Who cares about Pakistan's Anna Hazare?

Unlike India's Hazare, Akhtar's fast against corruption was largely ignored by the Pakistani press.

Zahid Gishkori February 13, 2012
The success of the Indian anti-corruption activist Anna Hazare and the defeat of his Pakistani counterpart Jehangir Akhtar in their almost similar missions perhaps reflect the nature of politics and how it is perceived in both countries.

The 75-year-old Indian shot to fame, thanks largely to the power of the Indian media, when he undertook a much hyped fast. That, more or less, brought the Indian government to its knees and made it agree to move a bill in parliament to establish the office of an ombudsman (Lokpal).

However, in Pakistan, the story was quite different with the fasting Akhtar largely ignored by the press and the media and his voice against corruption faded into the wilderness. Pakistanis obviously have no problem with corruption, it would seem.

From April to December 2011, around 45 television channels, including foreign ones, had been covering Anna’s demand to bring the Indian parliament, the country’s bureaucracy and the CBI’s anti-corruption wing under the scanner of the proposed Lokpal law. The publicity has converted this old social worker into a saint in just over eight months.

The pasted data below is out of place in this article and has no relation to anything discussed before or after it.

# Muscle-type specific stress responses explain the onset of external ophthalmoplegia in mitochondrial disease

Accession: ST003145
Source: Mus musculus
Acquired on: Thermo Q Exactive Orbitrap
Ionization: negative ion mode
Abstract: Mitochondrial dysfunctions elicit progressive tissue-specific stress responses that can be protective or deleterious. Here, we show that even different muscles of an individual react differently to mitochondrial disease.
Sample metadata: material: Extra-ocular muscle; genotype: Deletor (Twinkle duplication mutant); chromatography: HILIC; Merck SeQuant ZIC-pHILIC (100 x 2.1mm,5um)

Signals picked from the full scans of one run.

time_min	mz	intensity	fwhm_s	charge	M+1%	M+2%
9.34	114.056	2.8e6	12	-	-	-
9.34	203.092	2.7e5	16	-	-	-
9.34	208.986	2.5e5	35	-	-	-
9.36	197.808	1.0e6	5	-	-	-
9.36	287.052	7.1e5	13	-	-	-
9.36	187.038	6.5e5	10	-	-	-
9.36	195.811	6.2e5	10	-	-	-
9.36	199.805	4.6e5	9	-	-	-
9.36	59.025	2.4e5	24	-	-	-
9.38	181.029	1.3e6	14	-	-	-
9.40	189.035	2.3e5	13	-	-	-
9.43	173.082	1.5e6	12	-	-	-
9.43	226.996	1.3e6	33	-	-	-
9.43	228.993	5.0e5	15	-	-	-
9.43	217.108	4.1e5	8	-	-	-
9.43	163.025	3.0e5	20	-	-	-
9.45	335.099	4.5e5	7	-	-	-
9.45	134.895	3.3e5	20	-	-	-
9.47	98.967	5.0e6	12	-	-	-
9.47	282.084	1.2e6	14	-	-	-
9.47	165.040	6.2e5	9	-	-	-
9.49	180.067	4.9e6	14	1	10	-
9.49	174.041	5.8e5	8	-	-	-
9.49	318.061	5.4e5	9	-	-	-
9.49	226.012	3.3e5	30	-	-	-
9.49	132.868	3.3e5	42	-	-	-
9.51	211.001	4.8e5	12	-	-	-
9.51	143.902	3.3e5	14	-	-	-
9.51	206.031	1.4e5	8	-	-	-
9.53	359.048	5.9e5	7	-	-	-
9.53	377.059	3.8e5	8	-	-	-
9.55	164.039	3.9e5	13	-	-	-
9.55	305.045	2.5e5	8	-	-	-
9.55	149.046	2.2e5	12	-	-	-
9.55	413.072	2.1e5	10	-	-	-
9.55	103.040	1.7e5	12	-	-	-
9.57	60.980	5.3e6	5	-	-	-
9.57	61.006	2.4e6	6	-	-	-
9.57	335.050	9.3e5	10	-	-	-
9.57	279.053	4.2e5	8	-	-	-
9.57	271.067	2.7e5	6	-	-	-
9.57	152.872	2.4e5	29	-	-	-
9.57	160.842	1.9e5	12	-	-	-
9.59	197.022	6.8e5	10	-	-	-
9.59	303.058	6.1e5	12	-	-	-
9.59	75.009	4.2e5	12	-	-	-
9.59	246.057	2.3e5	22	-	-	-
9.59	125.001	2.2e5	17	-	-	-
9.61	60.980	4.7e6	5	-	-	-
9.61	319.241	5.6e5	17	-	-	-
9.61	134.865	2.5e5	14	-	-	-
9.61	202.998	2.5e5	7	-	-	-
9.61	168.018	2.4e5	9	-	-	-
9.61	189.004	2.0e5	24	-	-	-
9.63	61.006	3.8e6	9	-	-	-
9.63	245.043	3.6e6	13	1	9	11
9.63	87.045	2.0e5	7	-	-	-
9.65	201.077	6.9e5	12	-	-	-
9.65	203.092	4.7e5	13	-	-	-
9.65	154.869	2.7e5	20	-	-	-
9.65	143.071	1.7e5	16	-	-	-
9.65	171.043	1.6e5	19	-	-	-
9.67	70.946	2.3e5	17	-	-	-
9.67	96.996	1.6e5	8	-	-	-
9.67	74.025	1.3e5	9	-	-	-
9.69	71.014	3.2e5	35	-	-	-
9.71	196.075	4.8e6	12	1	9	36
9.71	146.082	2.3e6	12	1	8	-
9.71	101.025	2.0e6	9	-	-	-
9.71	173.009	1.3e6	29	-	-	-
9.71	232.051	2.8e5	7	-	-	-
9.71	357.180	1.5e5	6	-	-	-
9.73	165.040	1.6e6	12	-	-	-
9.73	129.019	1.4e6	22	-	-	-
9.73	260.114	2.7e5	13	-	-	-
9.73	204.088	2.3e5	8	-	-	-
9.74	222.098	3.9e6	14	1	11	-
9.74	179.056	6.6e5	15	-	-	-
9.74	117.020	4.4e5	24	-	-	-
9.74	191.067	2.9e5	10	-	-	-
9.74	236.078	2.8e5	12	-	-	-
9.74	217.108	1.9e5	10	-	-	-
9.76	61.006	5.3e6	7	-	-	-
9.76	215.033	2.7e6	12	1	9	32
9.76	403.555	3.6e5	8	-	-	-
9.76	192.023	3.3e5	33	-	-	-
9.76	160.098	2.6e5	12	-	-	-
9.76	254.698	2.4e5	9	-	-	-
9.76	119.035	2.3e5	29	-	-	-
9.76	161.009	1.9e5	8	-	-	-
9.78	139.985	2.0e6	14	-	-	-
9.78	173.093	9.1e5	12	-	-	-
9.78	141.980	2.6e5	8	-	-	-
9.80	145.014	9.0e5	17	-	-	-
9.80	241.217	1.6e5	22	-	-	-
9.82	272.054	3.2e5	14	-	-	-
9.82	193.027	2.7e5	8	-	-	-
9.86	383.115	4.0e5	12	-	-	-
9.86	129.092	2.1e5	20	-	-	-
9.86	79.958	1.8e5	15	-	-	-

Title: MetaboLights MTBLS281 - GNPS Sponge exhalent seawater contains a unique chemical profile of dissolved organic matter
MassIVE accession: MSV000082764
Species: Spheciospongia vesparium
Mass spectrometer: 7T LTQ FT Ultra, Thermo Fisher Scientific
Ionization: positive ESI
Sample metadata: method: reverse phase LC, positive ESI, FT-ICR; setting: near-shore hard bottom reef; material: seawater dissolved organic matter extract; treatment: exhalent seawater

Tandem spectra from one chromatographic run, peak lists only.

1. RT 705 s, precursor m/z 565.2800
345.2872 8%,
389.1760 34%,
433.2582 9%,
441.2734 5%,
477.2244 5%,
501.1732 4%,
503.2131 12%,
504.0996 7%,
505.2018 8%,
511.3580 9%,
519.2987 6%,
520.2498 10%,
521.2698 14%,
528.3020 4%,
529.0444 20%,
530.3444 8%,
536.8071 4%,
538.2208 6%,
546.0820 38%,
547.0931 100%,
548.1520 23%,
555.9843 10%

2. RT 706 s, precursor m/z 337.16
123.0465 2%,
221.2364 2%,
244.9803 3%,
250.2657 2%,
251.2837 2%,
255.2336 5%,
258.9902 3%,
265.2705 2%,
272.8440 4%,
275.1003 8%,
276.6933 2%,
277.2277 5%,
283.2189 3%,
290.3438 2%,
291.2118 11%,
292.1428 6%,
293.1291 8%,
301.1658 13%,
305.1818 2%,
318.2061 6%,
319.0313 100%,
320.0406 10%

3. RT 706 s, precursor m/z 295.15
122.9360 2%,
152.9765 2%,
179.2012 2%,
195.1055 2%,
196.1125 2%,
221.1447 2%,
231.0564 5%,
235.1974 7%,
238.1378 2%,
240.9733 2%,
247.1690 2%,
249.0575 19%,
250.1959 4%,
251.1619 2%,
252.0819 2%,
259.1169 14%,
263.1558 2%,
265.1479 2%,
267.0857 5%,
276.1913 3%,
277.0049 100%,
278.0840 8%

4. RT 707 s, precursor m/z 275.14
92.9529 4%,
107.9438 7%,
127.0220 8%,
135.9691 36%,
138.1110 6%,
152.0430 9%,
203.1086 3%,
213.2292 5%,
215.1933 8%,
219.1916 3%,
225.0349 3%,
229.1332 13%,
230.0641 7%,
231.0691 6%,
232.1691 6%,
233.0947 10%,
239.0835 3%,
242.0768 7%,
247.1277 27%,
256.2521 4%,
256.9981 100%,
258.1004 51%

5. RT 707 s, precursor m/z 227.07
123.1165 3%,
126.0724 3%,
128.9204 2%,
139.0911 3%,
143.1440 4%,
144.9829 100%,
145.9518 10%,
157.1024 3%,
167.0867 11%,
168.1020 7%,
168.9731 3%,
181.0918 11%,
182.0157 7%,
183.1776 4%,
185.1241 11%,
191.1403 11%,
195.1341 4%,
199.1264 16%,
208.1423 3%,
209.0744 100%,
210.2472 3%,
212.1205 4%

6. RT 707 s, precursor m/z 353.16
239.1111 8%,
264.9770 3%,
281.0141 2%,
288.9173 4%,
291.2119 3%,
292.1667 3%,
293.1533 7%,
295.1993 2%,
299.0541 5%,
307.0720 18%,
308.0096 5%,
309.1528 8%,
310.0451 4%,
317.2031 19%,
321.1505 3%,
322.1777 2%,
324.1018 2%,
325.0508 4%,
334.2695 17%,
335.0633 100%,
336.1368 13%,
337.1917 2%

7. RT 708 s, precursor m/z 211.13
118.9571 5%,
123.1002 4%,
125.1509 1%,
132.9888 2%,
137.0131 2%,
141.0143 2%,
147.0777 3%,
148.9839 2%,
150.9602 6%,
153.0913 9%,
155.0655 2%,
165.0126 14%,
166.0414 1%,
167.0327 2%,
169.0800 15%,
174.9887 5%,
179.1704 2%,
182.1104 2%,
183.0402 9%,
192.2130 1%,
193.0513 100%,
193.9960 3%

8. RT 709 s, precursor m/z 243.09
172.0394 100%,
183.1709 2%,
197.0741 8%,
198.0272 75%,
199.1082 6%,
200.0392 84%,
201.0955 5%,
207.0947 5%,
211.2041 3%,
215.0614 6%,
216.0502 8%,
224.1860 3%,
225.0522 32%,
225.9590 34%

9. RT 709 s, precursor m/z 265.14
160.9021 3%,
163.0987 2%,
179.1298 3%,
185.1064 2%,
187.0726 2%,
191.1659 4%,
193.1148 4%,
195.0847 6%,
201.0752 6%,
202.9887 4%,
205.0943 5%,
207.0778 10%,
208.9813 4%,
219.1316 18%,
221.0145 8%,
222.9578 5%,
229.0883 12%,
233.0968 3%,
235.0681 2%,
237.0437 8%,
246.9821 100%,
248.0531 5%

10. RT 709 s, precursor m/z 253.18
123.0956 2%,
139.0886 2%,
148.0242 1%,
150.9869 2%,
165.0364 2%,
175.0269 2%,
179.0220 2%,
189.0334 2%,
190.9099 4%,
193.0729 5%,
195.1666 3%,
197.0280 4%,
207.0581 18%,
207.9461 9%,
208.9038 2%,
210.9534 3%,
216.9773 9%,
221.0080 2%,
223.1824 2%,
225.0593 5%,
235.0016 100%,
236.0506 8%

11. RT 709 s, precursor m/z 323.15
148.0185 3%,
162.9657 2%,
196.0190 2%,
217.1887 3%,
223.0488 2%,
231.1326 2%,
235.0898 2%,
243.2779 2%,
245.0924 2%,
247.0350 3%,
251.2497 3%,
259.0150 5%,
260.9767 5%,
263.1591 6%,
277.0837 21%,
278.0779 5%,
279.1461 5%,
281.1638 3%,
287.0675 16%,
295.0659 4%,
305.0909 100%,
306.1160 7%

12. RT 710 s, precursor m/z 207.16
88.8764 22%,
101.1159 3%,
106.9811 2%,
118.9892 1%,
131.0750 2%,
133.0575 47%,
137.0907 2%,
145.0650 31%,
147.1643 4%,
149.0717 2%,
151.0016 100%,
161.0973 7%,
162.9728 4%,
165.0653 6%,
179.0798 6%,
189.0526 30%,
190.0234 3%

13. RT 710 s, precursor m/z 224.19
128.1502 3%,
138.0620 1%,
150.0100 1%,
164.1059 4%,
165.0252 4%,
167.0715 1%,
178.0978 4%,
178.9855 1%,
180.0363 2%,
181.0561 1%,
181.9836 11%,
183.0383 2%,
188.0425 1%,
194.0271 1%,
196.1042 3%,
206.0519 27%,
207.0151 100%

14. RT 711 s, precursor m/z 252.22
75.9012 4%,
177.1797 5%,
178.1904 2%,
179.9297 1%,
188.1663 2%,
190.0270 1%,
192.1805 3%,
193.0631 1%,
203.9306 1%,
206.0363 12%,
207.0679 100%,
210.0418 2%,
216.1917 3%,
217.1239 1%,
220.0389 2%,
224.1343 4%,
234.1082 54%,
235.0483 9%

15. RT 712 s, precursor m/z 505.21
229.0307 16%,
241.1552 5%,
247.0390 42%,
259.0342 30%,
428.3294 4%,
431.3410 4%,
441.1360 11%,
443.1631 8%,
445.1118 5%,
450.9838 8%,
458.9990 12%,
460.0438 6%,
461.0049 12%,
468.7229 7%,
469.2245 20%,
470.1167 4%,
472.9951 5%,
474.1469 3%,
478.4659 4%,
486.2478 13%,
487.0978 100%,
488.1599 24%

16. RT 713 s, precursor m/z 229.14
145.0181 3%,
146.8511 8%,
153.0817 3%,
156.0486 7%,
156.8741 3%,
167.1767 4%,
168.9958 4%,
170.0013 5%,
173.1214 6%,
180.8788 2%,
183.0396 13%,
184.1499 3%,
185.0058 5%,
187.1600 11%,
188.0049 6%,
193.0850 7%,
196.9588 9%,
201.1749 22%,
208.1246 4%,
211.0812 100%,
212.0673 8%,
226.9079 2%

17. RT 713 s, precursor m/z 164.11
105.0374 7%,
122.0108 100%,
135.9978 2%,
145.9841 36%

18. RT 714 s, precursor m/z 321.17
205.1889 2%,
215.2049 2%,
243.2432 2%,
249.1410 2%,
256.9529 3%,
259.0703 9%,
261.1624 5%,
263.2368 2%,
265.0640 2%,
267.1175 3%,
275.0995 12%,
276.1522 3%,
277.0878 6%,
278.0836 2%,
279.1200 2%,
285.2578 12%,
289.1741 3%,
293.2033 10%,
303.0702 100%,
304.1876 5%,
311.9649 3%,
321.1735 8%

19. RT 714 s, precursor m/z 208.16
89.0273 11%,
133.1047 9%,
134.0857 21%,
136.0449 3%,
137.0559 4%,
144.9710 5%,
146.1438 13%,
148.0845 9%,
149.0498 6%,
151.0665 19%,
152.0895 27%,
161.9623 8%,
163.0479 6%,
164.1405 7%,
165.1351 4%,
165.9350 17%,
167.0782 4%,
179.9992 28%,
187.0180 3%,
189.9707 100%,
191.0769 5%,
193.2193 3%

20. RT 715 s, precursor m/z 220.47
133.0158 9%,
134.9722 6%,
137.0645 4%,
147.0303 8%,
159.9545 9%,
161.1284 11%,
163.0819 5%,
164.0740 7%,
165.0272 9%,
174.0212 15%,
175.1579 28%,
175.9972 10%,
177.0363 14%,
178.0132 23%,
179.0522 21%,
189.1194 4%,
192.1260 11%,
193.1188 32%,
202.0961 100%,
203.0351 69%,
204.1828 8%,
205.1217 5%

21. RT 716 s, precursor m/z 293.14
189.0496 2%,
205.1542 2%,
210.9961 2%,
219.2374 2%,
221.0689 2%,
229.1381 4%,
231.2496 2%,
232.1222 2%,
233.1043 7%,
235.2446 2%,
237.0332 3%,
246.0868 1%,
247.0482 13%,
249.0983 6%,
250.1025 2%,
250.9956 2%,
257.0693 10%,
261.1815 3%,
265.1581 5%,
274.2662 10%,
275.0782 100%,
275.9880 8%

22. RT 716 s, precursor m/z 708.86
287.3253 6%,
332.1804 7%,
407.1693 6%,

I happened to be in India around that time and visited Jantar Mantar, the place in Delhi where Anna was undertaking the fast. Hundreds of his supporters were selling ‘Anna caps’ and taking signatures of the participants who had come to what was a peaceful sit-in. Most of those who had come seemed to have no personal acquaintance with the man but were there because they thought that finally someone was willing to take a stand on corruption in government.

As members of Team Anna eventually ended their nine-month demonstration last month, the revolution met its natural end with the passing of the Lokpal Bill by the Lok Sabha only but before Rajya Sabha it was adjourned. Across the border in the pious Land of the Pure, the demands of Jehangir Akhtar, could not receive any attention, or any notice by any official of the government or member of parliament.

The Pakistani media virtually ignored his protest. However, its members took active part in a dinner that he arranged for the press. After digging deep into biryani and balti gosht they left. But hardly a word appeared about Akhtar and his demands in the press the next day.
Zahid Gishkori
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